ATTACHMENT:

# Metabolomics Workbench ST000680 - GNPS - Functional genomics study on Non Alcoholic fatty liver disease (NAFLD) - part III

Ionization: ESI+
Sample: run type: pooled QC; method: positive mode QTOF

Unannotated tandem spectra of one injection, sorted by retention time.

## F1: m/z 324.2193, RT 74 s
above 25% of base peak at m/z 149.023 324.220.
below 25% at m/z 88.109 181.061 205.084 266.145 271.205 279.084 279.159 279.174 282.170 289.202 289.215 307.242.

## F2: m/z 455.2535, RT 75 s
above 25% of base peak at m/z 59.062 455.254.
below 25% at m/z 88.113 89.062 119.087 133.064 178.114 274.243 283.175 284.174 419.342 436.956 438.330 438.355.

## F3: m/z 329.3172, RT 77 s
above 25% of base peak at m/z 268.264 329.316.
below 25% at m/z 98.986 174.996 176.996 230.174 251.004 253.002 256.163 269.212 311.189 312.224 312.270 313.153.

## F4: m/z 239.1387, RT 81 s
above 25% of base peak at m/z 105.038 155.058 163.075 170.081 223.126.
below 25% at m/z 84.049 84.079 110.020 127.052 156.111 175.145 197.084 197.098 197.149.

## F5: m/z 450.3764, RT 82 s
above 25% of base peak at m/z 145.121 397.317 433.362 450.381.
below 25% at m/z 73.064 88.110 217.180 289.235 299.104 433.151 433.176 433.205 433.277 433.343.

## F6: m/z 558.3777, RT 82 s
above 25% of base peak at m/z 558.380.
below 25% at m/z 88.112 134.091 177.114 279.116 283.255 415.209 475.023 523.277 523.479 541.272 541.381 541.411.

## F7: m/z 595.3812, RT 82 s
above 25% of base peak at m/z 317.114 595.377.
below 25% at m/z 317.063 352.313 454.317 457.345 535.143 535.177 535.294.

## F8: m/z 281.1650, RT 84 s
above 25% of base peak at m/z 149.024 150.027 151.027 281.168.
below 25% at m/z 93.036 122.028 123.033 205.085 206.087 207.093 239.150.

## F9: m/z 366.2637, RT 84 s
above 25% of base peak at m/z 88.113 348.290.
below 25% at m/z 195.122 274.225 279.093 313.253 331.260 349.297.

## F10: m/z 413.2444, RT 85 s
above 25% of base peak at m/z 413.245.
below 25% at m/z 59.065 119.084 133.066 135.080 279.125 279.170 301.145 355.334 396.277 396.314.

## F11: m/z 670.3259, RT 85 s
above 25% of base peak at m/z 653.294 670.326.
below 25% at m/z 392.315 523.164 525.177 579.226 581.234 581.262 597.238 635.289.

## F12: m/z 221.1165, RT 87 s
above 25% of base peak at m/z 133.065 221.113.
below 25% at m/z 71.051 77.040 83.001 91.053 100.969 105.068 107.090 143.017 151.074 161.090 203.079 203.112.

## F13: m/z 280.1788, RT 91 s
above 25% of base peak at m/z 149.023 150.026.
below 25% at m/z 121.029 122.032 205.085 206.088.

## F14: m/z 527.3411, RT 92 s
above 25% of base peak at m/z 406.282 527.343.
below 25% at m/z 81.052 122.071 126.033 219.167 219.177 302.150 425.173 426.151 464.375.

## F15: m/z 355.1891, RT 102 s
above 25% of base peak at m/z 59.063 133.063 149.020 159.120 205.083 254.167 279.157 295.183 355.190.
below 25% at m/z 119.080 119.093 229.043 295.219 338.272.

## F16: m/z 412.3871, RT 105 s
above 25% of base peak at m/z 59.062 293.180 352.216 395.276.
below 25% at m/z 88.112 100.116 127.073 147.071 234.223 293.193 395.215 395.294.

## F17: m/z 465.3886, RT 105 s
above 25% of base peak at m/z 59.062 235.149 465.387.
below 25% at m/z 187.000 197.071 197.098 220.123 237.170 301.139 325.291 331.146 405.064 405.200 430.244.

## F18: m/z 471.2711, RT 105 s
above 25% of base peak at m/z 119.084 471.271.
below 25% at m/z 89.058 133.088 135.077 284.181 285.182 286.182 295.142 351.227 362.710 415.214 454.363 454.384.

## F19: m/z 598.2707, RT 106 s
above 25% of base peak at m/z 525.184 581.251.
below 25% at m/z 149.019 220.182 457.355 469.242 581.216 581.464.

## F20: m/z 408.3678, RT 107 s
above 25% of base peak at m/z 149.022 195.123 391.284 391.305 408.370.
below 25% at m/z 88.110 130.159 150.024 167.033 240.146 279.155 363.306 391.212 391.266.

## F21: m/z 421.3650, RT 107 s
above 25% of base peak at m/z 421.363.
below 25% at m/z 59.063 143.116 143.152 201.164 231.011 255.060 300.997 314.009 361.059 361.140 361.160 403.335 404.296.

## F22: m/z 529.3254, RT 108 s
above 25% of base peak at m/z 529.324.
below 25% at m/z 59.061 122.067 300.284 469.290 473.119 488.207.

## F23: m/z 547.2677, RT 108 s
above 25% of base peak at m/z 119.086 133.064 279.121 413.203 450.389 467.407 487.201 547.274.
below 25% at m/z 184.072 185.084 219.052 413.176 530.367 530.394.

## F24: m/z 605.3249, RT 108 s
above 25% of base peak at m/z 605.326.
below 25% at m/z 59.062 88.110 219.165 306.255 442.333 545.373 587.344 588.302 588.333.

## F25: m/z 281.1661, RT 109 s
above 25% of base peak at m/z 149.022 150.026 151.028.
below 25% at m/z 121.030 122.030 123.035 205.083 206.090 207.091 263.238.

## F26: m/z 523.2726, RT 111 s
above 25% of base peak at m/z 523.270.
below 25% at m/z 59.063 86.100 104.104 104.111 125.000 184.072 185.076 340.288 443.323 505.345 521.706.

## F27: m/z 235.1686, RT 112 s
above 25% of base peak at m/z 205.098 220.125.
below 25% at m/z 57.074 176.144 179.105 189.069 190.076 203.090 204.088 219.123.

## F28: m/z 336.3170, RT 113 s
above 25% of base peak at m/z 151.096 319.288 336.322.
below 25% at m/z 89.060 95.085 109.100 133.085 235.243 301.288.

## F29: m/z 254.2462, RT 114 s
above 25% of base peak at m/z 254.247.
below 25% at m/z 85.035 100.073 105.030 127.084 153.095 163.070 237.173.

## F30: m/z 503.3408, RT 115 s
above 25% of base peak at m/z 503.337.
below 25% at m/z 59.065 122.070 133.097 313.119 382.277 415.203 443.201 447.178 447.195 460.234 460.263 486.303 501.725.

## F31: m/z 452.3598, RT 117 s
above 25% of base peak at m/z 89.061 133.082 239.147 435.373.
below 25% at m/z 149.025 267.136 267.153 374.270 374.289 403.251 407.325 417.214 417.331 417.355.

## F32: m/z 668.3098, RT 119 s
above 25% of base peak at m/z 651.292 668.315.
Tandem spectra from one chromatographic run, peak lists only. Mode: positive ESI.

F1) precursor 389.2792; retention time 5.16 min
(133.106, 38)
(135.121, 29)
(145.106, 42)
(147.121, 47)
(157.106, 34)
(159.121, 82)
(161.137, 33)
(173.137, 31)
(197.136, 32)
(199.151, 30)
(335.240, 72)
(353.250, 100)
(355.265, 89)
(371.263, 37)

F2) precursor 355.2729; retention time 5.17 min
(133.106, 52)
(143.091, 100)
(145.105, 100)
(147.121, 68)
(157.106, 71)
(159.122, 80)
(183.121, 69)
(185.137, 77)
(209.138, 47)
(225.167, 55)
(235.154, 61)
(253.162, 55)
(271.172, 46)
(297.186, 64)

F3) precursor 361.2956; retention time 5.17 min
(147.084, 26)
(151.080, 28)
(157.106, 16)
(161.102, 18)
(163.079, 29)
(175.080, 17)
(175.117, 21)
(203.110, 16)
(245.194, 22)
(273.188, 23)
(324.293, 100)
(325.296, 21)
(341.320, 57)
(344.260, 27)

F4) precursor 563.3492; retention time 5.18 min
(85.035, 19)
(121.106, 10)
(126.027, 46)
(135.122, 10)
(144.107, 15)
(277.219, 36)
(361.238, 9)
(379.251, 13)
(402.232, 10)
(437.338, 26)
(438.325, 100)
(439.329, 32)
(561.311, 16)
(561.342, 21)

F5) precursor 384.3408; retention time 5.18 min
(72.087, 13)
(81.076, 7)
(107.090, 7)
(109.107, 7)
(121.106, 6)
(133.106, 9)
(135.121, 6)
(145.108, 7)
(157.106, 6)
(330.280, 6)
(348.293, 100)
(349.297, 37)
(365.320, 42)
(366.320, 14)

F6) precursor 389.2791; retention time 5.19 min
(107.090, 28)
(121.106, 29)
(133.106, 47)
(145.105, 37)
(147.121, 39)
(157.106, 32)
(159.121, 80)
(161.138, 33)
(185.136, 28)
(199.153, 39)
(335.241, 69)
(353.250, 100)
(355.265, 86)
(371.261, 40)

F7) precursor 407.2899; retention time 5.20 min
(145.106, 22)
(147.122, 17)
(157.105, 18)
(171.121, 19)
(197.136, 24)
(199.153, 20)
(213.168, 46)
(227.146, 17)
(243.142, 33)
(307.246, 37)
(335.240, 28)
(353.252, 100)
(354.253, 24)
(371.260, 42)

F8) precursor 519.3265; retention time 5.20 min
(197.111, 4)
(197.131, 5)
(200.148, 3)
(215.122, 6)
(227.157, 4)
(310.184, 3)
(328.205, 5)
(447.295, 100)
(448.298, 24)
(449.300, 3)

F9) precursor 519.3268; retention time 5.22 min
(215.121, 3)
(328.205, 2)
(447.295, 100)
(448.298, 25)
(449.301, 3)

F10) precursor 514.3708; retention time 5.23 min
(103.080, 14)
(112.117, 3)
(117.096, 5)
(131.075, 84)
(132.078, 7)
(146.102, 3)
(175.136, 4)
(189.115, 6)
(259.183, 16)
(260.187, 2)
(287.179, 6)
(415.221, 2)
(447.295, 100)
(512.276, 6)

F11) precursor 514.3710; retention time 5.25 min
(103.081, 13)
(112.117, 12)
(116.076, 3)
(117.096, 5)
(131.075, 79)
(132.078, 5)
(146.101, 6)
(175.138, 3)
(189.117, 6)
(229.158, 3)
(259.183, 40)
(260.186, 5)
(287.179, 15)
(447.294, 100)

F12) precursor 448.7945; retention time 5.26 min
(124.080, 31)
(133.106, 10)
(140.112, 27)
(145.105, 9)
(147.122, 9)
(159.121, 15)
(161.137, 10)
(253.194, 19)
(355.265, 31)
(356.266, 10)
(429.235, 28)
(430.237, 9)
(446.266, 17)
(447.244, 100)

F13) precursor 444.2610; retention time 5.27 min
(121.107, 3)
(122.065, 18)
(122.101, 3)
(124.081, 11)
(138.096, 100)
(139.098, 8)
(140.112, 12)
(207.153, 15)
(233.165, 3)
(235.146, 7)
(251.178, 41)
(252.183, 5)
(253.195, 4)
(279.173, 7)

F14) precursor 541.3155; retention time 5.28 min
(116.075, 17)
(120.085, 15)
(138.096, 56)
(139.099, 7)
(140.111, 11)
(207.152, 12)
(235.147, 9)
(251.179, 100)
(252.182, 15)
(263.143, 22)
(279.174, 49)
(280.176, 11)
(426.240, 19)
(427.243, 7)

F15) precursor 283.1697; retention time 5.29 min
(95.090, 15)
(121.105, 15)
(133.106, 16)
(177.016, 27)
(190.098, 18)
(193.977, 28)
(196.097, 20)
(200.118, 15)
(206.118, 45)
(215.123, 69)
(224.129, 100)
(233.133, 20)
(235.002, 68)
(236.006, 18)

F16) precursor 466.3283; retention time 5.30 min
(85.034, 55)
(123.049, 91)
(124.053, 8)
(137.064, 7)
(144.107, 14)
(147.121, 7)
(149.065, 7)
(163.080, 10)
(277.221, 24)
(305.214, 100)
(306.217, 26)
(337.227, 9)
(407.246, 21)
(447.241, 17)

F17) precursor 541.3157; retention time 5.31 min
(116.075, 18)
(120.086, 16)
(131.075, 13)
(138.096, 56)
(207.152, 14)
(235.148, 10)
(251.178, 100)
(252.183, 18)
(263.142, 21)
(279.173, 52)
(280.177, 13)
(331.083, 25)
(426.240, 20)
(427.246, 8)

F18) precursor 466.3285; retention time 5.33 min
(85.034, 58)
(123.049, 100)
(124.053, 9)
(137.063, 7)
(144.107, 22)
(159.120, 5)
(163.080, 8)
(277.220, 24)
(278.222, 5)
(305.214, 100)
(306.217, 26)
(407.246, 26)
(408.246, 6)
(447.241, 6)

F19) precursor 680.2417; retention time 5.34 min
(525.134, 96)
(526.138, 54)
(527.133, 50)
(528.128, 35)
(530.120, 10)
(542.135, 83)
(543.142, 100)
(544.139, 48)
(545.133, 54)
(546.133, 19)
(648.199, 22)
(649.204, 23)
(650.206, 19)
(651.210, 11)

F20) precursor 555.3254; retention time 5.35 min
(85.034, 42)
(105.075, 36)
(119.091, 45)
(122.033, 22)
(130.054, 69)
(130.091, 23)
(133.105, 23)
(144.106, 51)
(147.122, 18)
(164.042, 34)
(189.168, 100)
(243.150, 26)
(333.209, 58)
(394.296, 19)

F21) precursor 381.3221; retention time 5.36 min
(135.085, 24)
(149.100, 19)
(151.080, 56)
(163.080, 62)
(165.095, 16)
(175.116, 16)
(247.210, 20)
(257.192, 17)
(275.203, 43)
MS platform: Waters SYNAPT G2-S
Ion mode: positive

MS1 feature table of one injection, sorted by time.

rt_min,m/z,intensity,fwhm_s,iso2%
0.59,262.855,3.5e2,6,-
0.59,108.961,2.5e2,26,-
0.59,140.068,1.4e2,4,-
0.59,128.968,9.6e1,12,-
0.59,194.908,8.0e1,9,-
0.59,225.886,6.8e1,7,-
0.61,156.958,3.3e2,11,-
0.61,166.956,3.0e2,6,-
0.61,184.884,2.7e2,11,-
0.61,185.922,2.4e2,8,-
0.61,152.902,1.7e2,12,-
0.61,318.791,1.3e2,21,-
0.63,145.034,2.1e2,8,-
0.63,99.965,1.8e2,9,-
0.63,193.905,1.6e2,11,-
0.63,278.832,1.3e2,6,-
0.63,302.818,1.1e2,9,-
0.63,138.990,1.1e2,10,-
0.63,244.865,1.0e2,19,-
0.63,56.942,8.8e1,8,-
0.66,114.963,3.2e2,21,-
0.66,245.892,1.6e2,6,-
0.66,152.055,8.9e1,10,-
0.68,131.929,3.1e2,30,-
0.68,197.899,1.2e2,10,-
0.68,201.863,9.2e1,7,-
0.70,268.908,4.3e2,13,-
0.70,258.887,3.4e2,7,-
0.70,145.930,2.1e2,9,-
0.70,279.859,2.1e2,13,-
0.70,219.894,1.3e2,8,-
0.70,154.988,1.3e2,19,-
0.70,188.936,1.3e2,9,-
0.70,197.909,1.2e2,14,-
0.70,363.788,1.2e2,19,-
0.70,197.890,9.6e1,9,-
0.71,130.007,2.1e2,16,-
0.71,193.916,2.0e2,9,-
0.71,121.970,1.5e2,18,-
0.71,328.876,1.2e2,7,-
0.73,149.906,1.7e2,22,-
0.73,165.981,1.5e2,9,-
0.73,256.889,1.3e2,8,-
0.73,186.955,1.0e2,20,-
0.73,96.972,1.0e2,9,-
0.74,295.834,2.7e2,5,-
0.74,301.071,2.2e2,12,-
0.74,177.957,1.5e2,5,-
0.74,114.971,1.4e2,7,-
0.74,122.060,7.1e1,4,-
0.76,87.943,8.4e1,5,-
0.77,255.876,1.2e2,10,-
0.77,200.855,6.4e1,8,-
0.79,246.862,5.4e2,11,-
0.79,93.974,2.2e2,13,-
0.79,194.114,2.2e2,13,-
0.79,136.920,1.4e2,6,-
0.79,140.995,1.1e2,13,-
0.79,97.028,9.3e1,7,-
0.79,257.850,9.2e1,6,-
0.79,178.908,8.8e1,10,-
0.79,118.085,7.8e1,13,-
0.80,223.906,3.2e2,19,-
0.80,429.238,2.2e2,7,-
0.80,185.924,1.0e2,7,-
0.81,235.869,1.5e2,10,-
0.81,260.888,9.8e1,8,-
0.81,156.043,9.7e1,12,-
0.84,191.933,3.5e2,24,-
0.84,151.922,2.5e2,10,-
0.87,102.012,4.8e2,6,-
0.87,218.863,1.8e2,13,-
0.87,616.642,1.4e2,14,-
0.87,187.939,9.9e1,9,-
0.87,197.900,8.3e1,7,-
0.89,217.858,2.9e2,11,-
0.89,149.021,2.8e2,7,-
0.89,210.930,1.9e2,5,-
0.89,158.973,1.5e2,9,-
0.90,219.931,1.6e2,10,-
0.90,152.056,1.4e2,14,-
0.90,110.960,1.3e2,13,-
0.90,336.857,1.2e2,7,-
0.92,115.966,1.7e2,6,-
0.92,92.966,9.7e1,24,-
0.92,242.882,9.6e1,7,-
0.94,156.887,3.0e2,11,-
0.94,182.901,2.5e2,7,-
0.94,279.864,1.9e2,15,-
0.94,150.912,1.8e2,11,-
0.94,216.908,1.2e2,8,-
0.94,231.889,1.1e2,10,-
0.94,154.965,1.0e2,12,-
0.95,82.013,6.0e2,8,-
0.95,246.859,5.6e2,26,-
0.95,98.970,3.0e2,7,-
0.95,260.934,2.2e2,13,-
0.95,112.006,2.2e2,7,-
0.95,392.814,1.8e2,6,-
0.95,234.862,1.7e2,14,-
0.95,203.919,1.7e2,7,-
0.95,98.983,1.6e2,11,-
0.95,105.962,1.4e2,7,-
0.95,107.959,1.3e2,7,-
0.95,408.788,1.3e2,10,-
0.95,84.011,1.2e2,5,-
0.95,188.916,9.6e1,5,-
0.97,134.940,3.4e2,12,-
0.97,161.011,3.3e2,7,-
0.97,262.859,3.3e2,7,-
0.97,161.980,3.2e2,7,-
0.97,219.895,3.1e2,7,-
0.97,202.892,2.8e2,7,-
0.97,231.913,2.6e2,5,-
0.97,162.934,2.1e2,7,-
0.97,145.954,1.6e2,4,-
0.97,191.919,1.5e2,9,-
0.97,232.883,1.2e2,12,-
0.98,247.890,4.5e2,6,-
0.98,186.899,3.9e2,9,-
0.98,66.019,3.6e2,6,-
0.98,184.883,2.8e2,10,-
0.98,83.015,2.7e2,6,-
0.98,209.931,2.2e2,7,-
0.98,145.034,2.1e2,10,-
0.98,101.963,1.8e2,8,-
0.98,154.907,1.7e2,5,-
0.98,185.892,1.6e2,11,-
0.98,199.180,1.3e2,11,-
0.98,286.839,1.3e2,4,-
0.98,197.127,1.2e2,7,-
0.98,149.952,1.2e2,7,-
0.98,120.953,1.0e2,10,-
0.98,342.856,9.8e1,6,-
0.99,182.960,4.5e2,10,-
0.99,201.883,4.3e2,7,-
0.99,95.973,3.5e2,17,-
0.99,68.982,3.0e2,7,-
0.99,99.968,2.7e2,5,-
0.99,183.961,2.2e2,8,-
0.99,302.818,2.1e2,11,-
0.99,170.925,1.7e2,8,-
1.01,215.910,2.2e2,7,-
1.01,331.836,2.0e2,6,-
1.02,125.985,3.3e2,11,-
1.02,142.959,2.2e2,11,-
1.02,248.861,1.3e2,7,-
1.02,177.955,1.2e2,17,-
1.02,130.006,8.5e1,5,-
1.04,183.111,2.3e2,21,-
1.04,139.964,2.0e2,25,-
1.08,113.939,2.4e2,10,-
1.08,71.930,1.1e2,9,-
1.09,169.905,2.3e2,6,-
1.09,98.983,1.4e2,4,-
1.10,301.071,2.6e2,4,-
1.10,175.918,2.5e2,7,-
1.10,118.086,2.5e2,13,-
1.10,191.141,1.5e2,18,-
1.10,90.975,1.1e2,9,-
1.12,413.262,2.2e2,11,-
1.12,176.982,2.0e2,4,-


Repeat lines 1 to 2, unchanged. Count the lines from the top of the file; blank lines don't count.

# Metabolomics Workbench ST000680 - GNPS - Functional genomics study on Non Alcoholic fatty liver disease (NAFLD) - part III

Ionization: ESI+